With the Australian Energy Market Operator (AEMO) forecasting that as much as 75 per cent of Australia’s energy could be provided by wind and solar generation by 2025, actions need to be taken to ensure their full potential can be realised and system security maintained.

To address these challenges and provide a roadmap forward, AEMO has released the Renewable Integration Study (RIS), the first stage of a multi-year plan to maintain system security in a future National Electricity Market (NEM) with a high share of renewable resources.

Focusing on the time period up to 2025, the RIS evaluates the technical challenges associated with reliance on high levels of renewable energy resources and the actions that must be taken. The findings and actions in the report reflect the AEMO’s day-to-day experience operating the NEM, and the results of extensive modelling and analysis.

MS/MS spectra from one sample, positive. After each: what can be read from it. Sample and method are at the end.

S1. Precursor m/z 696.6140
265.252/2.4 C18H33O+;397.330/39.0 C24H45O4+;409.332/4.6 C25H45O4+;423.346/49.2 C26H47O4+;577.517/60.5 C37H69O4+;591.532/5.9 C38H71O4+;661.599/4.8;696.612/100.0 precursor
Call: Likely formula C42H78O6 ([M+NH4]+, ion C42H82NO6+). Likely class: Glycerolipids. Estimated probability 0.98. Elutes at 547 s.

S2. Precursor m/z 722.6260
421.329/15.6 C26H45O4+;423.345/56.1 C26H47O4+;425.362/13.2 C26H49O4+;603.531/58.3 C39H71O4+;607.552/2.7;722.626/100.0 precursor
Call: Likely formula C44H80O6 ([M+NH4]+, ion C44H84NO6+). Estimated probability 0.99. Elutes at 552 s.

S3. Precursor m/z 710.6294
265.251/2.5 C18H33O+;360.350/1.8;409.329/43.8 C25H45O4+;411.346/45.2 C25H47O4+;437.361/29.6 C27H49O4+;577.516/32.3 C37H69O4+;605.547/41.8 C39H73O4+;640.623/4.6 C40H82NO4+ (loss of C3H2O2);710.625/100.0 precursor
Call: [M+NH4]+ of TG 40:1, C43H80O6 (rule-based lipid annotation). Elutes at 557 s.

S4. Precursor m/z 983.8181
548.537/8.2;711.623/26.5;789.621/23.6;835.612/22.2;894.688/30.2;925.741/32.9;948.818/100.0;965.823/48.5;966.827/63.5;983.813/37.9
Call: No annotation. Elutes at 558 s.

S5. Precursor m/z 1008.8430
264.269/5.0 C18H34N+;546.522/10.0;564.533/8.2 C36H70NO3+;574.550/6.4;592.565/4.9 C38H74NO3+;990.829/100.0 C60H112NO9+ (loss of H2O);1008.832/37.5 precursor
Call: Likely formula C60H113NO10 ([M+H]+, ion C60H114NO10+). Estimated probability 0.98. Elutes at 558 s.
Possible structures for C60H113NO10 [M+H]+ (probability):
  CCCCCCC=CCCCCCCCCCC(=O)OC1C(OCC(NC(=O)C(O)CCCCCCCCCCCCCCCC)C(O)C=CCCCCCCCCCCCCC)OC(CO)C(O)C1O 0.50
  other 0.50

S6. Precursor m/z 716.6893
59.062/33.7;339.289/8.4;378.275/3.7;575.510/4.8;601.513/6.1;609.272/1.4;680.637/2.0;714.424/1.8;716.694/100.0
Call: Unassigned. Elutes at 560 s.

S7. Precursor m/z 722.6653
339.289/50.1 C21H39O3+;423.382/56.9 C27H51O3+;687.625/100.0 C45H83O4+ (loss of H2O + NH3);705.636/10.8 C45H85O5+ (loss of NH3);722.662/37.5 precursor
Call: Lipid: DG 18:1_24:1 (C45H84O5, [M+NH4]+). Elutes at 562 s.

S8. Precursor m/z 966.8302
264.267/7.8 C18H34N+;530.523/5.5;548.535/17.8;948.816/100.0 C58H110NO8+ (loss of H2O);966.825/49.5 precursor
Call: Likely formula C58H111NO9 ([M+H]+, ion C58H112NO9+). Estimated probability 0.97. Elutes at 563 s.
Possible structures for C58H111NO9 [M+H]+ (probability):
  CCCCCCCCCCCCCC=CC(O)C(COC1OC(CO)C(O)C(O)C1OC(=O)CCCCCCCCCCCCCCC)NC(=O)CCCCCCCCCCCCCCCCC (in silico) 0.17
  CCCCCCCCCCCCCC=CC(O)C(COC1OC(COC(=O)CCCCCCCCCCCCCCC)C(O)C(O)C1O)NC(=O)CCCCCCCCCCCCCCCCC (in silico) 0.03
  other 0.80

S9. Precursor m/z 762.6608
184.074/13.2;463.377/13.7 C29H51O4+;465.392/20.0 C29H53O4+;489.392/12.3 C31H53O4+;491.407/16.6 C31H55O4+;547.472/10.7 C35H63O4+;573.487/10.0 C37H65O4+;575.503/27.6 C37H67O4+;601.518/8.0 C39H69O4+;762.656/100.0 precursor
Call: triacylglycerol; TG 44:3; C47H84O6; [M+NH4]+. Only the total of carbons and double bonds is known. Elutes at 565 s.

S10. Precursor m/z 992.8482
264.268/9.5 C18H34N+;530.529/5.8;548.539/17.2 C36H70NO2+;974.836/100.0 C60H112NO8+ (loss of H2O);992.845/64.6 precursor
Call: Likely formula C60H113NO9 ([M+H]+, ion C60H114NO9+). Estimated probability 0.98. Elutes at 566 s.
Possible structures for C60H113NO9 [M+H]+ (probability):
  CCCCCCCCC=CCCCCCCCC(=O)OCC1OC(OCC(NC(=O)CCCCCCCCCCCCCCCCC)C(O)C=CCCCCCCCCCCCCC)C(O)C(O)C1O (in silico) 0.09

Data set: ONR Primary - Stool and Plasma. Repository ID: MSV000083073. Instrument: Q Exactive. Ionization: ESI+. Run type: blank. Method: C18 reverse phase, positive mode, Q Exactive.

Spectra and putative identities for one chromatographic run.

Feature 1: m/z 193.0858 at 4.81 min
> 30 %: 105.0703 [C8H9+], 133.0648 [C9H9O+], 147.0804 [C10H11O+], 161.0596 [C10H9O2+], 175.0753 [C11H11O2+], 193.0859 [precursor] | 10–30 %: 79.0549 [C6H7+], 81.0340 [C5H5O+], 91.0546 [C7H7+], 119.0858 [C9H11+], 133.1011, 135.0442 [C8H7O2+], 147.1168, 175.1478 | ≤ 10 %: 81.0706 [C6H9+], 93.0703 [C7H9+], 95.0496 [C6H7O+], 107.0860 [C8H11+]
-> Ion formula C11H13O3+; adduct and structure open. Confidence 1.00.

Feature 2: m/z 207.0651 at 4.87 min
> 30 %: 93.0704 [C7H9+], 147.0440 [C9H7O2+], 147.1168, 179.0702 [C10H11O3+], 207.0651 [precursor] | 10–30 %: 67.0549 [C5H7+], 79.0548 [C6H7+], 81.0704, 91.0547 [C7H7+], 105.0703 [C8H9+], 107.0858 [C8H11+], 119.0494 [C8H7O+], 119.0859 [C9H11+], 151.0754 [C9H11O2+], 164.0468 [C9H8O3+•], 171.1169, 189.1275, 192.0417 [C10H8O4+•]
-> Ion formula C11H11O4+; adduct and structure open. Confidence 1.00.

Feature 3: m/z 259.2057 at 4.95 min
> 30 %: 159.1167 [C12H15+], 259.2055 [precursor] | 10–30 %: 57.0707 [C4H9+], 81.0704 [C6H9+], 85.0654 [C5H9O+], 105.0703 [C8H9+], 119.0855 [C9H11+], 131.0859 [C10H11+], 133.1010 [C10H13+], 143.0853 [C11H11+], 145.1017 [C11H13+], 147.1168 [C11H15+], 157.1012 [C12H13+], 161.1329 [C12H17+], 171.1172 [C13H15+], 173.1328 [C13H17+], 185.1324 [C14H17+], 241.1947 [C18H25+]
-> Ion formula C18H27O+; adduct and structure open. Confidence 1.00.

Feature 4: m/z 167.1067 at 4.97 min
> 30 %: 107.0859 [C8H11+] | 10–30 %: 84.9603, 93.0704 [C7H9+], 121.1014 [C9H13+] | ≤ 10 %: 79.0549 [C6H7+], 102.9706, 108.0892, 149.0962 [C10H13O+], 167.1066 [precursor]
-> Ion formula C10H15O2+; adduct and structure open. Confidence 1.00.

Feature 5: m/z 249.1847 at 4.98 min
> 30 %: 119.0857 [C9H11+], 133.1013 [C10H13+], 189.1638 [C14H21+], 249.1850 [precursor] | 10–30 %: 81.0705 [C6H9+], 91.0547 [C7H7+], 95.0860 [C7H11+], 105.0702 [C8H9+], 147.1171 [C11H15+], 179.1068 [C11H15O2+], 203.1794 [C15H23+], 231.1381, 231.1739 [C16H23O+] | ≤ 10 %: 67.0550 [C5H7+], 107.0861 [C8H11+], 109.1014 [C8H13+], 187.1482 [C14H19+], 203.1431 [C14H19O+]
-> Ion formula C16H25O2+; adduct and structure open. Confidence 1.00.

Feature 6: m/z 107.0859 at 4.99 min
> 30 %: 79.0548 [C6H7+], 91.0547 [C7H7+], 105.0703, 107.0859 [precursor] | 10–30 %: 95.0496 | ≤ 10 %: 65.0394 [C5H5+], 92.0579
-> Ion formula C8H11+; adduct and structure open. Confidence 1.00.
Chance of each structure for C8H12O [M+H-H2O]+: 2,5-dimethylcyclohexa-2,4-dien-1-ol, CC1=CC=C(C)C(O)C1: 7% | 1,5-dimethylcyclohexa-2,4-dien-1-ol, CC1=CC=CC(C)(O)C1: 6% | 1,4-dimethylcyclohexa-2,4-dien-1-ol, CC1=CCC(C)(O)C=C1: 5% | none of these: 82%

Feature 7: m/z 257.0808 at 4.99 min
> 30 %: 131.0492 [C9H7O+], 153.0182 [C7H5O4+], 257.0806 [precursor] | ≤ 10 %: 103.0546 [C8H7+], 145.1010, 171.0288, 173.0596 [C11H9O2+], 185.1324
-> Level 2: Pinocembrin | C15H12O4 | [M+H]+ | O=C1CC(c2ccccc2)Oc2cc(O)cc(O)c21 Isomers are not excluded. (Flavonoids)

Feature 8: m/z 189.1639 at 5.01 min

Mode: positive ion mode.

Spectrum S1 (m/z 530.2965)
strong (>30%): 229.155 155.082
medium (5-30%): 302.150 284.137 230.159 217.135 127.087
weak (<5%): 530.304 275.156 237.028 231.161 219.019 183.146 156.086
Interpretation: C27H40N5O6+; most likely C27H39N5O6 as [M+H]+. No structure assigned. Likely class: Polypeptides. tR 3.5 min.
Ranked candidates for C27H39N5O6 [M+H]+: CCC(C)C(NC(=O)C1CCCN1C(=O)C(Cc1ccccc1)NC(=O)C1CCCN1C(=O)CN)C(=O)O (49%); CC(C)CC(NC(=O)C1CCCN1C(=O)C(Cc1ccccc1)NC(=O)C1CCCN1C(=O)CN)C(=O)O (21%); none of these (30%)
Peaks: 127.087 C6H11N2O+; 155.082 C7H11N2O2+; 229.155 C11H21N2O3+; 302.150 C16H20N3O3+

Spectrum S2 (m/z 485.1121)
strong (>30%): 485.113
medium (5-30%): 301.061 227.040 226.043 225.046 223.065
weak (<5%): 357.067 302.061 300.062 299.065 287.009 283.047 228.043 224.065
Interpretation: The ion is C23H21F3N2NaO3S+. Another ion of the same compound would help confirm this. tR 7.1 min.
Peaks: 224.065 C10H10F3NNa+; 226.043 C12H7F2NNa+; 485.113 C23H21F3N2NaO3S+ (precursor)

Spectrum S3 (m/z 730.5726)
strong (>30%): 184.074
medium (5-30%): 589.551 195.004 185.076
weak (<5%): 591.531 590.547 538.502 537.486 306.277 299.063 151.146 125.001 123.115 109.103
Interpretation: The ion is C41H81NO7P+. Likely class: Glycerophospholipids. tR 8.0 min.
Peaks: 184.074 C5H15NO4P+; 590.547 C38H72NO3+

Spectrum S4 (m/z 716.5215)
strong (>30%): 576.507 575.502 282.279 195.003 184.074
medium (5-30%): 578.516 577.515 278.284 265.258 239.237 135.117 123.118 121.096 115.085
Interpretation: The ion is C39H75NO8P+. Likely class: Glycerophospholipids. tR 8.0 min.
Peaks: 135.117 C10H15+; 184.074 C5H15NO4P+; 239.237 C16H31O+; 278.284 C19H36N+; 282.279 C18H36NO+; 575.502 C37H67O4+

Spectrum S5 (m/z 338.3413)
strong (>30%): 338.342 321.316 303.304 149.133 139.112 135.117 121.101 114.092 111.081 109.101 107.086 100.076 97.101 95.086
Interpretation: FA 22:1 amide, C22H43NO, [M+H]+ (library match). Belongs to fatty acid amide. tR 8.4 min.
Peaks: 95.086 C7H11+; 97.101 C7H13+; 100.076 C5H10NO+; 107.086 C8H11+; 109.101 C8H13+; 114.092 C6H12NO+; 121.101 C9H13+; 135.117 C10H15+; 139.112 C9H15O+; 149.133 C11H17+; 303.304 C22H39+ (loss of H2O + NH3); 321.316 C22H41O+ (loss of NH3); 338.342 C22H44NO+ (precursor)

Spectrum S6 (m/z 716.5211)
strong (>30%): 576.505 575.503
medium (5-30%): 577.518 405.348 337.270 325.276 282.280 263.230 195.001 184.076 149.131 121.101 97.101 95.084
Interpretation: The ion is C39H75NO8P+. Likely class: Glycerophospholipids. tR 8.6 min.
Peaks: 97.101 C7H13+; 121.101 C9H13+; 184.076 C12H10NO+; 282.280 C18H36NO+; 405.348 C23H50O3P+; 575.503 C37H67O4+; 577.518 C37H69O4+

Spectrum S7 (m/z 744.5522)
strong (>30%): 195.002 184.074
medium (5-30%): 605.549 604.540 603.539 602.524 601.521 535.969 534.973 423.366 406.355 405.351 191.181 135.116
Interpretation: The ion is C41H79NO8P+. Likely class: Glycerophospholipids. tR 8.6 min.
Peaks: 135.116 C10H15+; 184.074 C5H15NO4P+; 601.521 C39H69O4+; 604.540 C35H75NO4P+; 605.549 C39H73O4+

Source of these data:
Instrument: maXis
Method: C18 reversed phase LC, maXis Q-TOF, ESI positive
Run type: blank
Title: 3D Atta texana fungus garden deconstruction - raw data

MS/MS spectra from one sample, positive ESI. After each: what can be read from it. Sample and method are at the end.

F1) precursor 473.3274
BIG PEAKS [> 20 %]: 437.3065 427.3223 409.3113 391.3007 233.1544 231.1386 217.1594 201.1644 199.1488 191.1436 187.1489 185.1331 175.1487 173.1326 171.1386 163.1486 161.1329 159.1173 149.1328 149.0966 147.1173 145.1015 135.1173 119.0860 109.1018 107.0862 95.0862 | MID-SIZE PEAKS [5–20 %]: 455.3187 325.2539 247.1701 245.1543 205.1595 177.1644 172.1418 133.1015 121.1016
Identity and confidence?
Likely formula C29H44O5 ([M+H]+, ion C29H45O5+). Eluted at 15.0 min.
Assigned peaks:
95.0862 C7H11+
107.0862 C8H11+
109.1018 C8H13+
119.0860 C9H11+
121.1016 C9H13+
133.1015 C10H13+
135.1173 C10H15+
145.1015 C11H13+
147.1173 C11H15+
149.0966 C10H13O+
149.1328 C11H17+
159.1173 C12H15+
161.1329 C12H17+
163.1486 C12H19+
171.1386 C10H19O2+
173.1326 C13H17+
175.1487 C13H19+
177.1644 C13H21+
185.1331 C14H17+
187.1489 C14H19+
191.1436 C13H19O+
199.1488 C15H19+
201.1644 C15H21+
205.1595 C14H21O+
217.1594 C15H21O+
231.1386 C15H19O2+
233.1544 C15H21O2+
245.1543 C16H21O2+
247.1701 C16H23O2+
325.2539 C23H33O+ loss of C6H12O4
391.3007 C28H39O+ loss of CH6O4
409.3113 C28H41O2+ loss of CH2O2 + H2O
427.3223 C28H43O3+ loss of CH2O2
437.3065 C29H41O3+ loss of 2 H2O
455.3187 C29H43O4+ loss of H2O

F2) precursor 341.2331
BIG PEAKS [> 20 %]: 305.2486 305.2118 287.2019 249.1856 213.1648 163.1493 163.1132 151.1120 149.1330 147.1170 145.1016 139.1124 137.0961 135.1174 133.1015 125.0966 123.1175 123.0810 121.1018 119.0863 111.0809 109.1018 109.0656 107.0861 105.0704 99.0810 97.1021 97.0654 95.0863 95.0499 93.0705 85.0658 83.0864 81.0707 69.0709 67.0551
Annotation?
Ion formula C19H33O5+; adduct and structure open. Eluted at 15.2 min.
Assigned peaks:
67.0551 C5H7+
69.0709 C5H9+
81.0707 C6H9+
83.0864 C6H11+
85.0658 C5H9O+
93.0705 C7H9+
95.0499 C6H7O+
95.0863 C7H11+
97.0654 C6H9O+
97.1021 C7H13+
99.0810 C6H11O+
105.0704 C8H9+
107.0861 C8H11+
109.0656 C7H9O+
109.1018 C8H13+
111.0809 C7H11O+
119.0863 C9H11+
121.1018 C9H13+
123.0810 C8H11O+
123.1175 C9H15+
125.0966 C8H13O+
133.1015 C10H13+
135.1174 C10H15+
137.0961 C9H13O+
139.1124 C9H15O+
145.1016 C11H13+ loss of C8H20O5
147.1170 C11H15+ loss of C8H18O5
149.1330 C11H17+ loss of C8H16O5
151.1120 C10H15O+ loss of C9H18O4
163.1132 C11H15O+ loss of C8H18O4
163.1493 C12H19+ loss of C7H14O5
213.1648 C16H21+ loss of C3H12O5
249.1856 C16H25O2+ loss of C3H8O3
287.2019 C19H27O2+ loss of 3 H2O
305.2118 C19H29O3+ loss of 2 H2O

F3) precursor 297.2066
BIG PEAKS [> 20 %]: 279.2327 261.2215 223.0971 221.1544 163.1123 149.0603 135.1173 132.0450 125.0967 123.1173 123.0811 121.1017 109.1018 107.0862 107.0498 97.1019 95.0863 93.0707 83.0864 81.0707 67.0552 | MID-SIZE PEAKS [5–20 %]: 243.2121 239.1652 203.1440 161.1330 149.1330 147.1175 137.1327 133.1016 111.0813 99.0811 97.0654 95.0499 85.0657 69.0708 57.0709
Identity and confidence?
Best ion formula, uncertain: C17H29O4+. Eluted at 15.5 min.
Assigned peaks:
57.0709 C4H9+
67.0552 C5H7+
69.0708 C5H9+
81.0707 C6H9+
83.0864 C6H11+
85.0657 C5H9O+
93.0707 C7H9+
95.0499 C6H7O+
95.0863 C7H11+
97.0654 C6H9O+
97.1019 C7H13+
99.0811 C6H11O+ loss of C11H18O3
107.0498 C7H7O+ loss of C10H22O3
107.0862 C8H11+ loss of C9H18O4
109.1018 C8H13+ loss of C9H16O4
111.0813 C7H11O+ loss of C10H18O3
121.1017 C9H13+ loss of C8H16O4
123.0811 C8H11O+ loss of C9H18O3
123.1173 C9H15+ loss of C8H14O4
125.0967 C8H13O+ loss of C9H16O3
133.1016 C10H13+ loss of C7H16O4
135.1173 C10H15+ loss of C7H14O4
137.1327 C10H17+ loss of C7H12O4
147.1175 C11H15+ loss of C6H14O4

A low-cost and reliable NEM

In its Integrated System Plan (ISP), AEMO identified a number of futures for the NEM that maximise consumer benefits at the lowest system cost, while meeting reliability, security and emissions expectations. Under every scenario, the NEM’s least-cost future involved large increases in renewable generation with dispatchable generators, large-scale and distributed energy storage, demand side participation and sector coupling – such as with gas and transport. 

The RIS takes these projections as given and investigates in detail the challenges in the short term of maintaining power system security while operating this resource mix at very high instantaneous penetrations of wind and solar generation. It recommends actions and reforms needed to keep operating the NEM securely, now and as the power system transitions.